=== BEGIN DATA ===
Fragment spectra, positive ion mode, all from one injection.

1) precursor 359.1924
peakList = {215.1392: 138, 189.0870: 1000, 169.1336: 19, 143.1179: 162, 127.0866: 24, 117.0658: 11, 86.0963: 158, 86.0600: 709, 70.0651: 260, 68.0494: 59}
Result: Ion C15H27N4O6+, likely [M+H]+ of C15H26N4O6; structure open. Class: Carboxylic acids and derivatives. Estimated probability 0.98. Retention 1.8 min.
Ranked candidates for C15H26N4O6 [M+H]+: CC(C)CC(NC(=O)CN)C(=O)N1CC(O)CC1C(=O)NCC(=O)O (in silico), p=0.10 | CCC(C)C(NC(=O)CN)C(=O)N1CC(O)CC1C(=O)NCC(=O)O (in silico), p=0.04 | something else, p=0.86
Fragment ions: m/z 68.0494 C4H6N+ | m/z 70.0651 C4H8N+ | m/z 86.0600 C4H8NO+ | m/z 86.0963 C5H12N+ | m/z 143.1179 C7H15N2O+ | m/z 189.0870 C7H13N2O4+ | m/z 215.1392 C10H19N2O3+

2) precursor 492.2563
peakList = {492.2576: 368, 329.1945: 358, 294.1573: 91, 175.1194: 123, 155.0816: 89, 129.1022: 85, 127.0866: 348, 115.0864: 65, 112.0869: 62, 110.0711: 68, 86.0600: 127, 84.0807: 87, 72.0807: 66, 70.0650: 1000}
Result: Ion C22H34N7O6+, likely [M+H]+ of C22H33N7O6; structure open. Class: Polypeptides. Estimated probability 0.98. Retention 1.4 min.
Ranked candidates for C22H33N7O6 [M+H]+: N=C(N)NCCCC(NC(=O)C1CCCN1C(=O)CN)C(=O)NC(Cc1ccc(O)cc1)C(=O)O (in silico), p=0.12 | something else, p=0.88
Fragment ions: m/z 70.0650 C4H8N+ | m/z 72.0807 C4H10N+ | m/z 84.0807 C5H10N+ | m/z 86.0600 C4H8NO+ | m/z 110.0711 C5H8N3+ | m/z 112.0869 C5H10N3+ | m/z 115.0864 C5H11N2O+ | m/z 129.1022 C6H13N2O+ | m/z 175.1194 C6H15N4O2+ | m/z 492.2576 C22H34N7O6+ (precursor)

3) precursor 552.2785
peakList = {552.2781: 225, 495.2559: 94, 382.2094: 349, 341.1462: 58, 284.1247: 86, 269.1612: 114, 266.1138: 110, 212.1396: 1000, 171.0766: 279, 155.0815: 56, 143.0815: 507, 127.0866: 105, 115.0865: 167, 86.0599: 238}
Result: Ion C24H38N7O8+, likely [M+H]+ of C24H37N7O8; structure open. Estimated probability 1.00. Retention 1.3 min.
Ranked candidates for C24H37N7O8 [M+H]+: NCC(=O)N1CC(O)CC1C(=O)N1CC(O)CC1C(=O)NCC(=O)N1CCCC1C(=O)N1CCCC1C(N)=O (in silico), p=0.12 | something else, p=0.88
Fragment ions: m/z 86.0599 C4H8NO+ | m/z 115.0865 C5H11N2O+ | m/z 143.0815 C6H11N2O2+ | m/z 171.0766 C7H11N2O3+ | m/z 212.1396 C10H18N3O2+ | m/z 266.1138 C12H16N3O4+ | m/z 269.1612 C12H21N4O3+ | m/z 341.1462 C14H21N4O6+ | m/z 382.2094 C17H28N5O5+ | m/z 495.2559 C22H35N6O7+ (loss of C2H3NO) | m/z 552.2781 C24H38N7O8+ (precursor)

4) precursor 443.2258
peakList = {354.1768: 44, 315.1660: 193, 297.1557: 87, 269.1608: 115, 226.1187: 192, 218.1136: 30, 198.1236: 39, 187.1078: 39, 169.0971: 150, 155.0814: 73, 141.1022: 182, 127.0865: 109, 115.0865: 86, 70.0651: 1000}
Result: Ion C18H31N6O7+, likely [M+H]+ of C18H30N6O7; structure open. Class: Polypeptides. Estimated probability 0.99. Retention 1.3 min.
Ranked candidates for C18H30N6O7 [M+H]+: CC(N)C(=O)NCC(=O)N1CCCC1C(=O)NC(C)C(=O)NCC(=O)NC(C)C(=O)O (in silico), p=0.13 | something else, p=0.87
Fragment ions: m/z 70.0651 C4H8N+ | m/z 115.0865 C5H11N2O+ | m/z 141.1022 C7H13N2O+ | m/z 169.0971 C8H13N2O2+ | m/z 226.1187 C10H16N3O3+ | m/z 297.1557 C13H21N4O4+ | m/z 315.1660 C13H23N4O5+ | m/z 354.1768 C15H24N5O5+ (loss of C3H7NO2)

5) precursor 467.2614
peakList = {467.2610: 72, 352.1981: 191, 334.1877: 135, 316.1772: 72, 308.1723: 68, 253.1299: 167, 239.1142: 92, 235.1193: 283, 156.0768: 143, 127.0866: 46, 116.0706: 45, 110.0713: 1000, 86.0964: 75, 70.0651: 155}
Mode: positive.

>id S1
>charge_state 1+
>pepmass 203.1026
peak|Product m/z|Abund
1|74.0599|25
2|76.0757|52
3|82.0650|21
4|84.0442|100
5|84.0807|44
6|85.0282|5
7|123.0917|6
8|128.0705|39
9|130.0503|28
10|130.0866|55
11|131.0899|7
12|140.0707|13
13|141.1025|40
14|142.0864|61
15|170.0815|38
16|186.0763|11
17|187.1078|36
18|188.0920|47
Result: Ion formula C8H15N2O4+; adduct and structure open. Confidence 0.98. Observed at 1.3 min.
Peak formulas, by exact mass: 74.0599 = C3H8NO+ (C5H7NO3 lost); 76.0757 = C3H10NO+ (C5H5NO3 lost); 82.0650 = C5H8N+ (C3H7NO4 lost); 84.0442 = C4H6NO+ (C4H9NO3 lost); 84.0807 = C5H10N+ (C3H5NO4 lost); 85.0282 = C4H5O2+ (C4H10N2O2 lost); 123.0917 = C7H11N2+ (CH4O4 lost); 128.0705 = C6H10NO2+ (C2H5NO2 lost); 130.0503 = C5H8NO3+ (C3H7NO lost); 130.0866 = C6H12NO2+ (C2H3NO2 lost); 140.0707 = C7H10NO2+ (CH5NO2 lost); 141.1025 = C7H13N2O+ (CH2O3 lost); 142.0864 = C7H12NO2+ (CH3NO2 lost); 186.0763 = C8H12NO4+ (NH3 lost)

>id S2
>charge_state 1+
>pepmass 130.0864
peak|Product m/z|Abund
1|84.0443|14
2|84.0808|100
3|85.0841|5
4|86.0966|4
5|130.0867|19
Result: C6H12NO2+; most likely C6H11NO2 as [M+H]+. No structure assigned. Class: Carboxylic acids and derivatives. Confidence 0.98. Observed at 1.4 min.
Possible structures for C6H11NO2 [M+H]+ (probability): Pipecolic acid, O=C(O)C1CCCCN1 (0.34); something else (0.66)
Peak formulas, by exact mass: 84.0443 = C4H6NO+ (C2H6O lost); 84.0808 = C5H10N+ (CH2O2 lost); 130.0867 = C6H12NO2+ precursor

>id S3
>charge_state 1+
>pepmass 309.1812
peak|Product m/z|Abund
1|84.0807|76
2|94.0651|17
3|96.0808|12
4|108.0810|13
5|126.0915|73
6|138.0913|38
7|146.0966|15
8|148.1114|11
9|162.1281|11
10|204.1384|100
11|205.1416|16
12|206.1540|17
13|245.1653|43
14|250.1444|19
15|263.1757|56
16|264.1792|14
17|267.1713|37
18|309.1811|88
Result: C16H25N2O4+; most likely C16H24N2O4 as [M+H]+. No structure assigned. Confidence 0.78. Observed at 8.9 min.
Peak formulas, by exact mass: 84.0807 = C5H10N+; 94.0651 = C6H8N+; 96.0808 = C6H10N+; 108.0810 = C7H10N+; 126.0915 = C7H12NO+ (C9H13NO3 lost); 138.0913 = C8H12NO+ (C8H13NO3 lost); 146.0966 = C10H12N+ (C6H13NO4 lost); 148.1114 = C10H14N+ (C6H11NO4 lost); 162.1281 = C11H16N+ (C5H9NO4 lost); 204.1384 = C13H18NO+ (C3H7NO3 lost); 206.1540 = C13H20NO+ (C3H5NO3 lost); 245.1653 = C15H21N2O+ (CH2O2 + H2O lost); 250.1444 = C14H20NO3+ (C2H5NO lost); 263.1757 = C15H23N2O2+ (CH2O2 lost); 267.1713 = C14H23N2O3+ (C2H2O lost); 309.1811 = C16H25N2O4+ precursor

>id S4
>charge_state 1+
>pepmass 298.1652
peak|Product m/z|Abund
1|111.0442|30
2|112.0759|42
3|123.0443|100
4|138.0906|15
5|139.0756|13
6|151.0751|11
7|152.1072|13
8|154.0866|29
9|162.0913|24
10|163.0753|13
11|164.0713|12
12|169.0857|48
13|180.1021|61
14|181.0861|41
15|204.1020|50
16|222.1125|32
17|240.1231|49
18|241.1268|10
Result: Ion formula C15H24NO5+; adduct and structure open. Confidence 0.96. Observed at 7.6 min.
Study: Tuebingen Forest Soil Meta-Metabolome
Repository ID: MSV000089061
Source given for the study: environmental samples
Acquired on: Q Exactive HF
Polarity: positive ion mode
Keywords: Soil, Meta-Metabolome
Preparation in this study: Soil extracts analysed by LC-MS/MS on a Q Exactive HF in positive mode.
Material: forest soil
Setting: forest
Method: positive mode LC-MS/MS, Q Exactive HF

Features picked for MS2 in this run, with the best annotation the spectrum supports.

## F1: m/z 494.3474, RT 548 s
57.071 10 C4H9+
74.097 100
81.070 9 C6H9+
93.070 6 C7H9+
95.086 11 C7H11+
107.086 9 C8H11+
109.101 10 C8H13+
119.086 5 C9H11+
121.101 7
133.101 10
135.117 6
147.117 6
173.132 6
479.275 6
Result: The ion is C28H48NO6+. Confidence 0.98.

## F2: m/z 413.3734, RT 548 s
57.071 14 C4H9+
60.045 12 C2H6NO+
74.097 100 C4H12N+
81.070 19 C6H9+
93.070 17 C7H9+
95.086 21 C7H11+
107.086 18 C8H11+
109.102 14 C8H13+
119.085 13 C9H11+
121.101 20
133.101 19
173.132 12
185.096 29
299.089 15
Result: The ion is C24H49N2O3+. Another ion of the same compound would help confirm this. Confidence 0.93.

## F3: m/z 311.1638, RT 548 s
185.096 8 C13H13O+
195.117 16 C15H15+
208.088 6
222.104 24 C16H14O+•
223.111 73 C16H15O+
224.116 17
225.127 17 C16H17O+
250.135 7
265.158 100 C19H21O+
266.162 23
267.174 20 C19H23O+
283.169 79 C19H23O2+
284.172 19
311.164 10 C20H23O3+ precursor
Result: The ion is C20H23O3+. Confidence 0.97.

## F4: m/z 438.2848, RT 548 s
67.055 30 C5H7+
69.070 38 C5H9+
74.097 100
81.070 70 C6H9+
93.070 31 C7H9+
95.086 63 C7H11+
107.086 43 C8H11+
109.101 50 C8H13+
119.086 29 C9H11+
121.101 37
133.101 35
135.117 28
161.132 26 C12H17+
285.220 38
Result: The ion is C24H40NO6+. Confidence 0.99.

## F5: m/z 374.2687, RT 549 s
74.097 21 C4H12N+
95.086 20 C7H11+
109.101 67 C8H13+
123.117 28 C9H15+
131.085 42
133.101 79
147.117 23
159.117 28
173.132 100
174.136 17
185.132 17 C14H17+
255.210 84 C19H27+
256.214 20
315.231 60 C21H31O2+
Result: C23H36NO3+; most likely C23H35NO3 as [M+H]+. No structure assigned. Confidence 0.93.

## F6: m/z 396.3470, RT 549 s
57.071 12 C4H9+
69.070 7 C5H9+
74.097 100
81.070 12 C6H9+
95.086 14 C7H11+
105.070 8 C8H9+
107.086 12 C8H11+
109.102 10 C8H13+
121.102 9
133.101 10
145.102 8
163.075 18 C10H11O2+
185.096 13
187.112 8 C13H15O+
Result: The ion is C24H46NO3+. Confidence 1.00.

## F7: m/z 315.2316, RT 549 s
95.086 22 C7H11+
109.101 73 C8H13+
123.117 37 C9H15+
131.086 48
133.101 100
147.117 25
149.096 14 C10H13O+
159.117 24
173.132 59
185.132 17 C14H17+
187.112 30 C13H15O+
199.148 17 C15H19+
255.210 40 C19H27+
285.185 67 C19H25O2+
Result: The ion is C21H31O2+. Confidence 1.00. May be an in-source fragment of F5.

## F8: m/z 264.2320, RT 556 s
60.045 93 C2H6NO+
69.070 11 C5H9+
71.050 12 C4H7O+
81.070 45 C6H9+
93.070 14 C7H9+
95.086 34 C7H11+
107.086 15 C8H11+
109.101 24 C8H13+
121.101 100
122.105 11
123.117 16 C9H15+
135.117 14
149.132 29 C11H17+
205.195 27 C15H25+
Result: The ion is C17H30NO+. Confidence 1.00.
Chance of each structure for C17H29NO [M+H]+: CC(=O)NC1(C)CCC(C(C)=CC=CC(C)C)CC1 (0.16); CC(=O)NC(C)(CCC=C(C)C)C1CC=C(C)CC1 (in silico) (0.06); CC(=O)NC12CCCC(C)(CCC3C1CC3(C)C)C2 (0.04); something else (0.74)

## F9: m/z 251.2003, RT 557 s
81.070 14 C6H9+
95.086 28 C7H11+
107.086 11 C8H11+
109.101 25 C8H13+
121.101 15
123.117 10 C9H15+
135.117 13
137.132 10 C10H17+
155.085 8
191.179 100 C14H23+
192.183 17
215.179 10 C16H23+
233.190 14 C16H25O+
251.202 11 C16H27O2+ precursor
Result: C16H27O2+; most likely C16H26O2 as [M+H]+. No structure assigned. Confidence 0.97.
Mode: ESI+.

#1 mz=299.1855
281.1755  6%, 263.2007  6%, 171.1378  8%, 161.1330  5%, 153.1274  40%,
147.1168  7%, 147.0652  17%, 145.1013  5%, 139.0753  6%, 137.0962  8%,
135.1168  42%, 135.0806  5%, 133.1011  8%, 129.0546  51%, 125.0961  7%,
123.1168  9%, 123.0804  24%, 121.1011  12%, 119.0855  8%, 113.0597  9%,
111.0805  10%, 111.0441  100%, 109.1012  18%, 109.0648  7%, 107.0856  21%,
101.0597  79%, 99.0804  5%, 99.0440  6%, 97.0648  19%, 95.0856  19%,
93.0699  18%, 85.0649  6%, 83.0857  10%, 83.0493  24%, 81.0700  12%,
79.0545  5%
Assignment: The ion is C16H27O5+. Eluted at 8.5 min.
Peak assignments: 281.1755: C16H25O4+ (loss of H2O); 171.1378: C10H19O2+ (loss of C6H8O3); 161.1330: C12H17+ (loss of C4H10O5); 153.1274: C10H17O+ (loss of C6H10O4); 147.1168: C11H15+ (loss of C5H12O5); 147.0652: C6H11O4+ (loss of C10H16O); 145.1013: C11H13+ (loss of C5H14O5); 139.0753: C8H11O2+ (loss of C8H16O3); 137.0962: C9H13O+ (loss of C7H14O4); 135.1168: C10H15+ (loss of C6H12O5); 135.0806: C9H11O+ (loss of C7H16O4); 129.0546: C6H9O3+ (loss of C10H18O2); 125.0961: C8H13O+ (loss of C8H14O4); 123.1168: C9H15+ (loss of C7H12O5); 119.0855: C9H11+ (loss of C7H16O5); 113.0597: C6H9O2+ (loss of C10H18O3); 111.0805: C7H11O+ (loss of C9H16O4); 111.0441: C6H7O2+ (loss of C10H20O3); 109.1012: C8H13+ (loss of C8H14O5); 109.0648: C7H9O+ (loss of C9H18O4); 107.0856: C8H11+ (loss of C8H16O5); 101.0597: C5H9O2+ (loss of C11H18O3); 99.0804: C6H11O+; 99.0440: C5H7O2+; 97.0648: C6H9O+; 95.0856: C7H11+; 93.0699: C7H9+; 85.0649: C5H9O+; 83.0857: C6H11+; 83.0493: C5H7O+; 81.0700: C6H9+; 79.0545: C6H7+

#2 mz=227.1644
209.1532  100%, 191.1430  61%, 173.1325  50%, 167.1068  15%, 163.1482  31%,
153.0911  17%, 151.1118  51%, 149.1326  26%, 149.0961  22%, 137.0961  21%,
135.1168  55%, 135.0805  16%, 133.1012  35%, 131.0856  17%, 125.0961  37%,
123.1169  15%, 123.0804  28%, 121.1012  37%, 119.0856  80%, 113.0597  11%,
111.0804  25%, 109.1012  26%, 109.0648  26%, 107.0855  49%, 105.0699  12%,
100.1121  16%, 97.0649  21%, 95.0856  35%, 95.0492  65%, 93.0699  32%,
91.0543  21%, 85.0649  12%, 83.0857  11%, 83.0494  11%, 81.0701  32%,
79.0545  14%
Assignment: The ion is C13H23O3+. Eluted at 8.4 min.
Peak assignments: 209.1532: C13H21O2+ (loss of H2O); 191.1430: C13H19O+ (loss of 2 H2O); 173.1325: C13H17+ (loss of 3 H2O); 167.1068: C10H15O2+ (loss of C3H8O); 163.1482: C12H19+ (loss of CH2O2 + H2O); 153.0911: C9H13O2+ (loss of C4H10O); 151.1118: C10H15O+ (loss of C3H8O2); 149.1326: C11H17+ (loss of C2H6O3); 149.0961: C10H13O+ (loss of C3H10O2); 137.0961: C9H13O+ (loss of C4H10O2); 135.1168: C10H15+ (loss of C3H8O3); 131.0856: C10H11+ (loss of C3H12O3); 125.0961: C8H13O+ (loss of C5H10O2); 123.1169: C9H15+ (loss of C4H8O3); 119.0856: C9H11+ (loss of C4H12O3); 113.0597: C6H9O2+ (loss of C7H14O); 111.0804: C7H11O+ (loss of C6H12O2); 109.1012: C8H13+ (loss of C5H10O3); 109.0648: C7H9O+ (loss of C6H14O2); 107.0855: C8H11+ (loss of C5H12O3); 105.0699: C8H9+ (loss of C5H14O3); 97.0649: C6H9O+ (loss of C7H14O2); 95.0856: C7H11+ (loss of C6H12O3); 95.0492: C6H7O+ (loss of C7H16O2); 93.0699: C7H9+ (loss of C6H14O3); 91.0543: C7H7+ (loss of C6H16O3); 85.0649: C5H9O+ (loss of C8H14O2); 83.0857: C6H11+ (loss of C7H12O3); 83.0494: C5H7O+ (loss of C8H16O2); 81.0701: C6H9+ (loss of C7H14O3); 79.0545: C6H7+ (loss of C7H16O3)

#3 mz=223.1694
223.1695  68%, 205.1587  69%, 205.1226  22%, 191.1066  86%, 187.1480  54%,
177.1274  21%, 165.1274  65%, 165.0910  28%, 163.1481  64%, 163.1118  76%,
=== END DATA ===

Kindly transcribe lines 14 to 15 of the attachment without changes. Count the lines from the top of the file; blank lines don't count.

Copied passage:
Result: Ion C24H38N7O8+, likely [M+H]+ of C24H37N7O8; structure open. Estimated probability 1.00. Retention 1.3 min.
Ranked candidates for C24H37N7O8 [M+H]+: NCC(=O)N1CC(O)CC1C(=O)N1CC(O)CC1C(=O)NCC(=O)N1CCCC1C(=O)N1CCCC1C(N)=O (in silico), p=0.12 | something else, p=0.88